The English Vice

Plate 3 of the series "A Harlot's Progress" by William Hogarth (1732).
Etching of a masochistic F/M birching in the horsed position, c. 1790.
Birching scene from The Convent School by Rosa Coote (1876).

The English Vice (from French le vice anglais) is a term for erotic flagellation that came up in Europe in the 18th/19th century. It reflects the common belief that the sexual passion for whipping and spanking is a trend that has its origins and/or main fandom in England.


The potential for sexual arousal among participants or viewers of Western European medieval religious ceremonies involving flagellation remains a matter for speculation. In any case there is an early fifteenth-century Catalan painting, Flagellation of Christ, in which the floggers certainly appear to be deriving sexual pleasure from their work .[1]

Renaissance humanist Pico della Mirandola (1463–1494) described the passive flagellatory desires of a friend, which he found both puzzling and amusing.

Although erotic flagellation is often considered to be le vice anglais (The English Vice) par excellence, the first medico-scientific treatise on flagellation probably came from the German physician Johann Heinrich Meibom (1590-1655): De Flagrorum Usu in Re Veneria & Lumborum Renumque Officio (On the Use of Rods in Venereal Matters and in the Office of the Loins and Reins), was first published in Leiden in 1629. He also wrote the first overtly pornographic work on the subject of flagellation Tractus de usu flagrorum in re Medica et Veneria in 1639. The English translation A Treatise on the Use of Flogging was published in 1718. With the appearance of this book, flagellation became a passion throughout Europe, so much so that the French soon dubbed it le vice anglais, a nickname which would stick for centuries.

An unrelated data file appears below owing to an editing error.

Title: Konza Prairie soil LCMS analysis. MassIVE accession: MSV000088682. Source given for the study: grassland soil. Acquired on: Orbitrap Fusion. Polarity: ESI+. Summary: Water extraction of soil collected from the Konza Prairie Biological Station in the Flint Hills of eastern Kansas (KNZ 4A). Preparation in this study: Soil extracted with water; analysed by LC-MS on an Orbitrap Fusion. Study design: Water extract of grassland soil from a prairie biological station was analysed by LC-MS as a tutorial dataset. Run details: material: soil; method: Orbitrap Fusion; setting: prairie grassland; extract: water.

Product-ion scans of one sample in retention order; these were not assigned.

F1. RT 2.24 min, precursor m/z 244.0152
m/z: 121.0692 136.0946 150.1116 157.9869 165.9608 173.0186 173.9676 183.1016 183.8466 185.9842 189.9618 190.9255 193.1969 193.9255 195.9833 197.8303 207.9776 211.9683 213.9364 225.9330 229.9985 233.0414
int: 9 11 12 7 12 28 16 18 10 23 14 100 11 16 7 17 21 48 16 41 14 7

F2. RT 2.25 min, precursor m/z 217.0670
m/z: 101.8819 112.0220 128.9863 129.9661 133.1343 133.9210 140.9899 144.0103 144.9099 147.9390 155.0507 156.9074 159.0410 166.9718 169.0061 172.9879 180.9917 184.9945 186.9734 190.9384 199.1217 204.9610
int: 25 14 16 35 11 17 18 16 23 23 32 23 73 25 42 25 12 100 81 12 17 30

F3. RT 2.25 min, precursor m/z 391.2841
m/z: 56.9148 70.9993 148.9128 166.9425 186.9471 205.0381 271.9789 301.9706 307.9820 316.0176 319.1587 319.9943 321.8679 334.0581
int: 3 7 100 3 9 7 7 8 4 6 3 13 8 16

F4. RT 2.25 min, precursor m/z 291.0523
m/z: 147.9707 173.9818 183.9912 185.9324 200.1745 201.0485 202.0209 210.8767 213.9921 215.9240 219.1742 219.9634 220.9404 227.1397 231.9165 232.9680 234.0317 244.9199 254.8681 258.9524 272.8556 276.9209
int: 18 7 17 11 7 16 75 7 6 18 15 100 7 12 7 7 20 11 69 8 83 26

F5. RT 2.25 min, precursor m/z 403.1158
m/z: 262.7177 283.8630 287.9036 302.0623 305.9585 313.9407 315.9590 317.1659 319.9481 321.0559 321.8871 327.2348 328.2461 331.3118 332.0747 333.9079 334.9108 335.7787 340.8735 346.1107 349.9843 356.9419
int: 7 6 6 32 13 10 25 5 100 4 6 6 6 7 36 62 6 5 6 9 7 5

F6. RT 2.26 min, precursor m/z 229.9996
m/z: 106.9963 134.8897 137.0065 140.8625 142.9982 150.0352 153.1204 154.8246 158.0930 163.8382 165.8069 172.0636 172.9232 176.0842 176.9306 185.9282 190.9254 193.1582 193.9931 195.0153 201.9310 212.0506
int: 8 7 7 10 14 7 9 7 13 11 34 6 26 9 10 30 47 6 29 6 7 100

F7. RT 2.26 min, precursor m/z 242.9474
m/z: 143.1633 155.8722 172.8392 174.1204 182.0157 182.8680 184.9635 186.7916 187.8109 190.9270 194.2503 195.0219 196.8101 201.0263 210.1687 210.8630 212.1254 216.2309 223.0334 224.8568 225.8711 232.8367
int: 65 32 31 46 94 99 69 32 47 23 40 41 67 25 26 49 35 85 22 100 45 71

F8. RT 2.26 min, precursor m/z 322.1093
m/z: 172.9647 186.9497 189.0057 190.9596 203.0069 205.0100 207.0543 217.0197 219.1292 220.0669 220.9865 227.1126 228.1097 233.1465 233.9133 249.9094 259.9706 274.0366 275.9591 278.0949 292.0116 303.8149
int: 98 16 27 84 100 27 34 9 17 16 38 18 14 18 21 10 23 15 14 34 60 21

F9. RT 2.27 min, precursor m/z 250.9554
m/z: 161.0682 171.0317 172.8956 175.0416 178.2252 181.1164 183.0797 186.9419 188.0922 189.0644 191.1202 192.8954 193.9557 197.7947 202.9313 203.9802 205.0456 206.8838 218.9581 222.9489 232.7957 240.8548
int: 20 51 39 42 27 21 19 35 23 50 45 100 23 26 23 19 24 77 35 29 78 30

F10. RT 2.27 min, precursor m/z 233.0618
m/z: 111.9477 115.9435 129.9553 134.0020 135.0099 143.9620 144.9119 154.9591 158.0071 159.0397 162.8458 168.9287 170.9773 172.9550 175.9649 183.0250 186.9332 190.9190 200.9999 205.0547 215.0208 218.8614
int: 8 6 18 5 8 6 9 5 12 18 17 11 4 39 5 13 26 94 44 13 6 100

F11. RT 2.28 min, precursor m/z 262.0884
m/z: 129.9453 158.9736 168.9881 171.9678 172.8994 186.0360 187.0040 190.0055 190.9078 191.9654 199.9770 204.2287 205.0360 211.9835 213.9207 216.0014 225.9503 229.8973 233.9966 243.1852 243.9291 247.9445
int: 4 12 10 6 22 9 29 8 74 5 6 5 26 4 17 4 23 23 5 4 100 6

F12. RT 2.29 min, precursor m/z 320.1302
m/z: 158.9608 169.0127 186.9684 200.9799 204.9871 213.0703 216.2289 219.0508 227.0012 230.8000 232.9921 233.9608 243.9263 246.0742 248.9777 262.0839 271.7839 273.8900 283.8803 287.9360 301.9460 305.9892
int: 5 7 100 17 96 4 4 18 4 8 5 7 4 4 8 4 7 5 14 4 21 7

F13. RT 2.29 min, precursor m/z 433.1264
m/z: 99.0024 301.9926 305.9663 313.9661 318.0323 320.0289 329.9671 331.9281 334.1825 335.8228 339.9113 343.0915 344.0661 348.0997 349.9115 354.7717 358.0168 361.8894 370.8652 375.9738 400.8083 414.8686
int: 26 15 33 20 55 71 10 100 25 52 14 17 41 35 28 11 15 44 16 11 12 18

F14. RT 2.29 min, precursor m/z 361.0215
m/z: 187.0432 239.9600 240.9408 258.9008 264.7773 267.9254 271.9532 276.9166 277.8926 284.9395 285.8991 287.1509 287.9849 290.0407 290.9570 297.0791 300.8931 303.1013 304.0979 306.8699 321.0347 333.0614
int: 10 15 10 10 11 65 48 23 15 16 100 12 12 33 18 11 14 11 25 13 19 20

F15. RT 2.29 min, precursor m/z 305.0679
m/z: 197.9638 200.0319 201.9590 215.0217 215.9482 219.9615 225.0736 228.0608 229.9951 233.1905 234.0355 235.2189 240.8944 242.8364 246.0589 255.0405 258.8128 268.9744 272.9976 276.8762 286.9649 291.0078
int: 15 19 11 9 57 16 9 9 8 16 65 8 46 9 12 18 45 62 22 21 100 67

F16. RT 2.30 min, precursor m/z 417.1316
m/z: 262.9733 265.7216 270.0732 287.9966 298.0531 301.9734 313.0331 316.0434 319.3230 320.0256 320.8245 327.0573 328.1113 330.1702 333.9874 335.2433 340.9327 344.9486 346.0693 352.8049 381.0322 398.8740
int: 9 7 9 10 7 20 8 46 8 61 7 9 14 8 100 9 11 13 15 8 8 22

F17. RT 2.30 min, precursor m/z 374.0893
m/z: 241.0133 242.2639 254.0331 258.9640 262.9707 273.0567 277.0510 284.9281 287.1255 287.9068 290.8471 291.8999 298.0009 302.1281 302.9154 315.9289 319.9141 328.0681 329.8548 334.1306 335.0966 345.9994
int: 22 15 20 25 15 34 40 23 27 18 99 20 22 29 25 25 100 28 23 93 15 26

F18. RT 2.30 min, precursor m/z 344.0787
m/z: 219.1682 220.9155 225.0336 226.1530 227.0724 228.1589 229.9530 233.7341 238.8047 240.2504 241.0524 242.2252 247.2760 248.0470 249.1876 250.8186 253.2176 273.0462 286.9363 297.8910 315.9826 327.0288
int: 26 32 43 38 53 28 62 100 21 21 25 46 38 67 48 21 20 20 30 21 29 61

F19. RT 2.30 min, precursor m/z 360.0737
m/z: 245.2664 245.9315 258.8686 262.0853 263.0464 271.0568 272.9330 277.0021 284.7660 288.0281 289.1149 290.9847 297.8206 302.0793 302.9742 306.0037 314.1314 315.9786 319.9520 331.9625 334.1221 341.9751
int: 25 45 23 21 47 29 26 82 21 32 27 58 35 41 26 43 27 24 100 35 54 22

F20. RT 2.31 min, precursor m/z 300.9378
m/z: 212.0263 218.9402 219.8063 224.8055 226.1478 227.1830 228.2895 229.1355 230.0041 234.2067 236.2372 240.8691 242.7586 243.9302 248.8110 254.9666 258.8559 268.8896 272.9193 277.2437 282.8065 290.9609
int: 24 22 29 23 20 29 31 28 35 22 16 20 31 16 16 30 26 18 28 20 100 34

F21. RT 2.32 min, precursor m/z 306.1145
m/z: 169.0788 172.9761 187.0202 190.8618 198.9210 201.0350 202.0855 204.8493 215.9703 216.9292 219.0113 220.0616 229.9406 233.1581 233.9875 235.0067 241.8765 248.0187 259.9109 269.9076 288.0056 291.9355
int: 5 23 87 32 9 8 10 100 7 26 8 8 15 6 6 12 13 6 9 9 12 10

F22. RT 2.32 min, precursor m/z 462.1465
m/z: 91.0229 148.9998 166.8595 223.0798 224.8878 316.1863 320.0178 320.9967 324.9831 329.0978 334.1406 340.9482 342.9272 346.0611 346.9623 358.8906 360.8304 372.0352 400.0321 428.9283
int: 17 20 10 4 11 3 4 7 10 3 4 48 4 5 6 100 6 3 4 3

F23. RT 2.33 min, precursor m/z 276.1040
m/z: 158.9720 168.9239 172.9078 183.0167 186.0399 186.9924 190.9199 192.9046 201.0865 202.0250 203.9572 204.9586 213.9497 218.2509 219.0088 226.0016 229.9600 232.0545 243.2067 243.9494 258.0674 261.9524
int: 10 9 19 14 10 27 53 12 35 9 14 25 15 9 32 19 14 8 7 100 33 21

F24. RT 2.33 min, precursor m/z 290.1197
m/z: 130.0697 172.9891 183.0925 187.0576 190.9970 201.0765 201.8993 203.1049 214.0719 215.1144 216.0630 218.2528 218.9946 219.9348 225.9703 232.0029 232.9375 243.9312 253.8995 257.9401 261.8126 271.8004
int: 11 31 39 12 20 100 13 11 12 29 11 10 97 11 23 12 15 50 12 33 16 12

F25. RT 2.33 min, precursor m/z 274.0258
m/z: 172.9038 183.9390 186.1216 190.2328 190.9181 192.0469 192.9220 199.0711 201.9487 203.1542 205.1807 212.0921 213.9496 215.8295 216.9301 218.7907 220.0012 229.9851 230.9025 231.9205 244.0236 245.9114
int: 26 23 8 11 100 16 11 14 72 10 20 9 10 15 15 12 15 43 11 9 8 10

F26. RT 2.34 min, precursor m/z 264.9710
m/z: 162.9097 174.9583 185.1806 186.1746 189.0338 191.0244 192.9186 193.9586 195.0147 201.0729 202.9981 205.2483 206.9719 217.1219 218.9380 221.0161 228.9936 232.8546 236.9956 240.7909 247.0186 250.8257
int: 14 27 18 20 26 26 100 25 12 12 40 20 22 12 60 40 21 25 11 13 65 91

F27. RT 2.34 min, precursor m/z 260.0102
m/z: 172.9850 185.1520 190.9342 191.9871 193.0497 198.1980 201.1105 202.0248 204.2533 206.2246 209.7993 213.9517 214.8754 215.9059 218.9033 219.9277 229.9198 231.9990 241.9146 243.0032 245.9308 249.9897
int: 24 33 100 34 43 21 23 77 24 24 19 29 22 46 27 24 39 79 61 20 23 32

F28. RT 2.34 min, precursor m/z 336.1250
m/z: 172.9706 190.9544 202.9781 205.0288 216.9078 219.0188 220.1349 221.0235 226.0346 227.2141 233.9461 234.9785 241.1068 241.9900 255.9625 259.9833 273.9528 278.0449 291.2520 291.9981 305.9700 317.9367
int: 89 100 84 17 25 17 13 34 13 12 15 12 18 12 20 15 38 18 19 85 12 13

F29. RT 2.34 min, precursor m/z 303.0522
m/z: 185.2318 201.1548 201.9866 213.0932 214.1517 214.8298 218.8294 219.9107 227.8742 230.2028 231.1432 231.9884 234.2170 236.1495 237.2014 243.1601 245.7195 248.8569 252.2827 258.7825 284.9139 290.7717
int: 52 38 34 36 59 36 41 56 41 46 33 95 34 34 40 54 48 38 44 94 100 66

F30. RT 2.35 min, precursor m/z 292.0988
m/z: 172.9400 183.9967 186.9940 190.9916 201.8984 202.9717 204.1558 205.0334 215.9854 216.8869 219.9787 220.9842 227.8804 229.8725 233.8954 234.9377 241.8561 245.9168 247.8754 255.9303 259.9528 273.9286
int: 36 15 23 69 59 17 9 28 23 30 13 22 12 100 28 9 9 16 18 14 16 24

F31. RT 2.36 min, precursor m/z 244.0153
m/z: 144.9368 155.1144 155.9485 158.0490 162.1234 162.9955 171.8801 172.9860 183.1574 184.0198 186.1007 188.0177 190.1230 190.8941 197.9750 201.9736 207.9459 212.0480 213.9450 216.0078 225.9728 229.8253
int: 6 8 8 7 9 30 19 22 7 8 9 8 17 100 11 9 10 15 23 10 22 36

The connection between pedagogical punishment in English schools and an addiction to le vice anglais in later life is found in Thomas Shadwell's play The Virtuoso (1676): An old libertine named Snarl asks a prostitute, Mrs Figgup, to bring out the birch rods as reminiscence of whippings in his former days at Westminster School.

By 1732, when the artist William Hogarth illustrated the life of a young woman who became a London prostitute, he included a birch rod in the picture, hanging on the wall above her bed (see upper image). Flagellatory brothels came up in London in the late 18th century and flourished particularly in the 19th century. An example of a famous upper-class London flagellatory brothel was the one by Theresa Berkley (17??-1836).

"German" vs. "English"Edit

In German language, "Englisch" or "Englische Erziehung", in sexual contexts, refers to erotic spanking, discipline, and other (soft) forms of BDSM play. This is interesting as in countries outside Germany, the same is nowadays often called "German".


  1. Gibson, Ian: The English Vice: Beating, Sex and Shame in Victorian England and After, Duckworth, London: 1978 (ISBN 0715612646).

See alsoEdit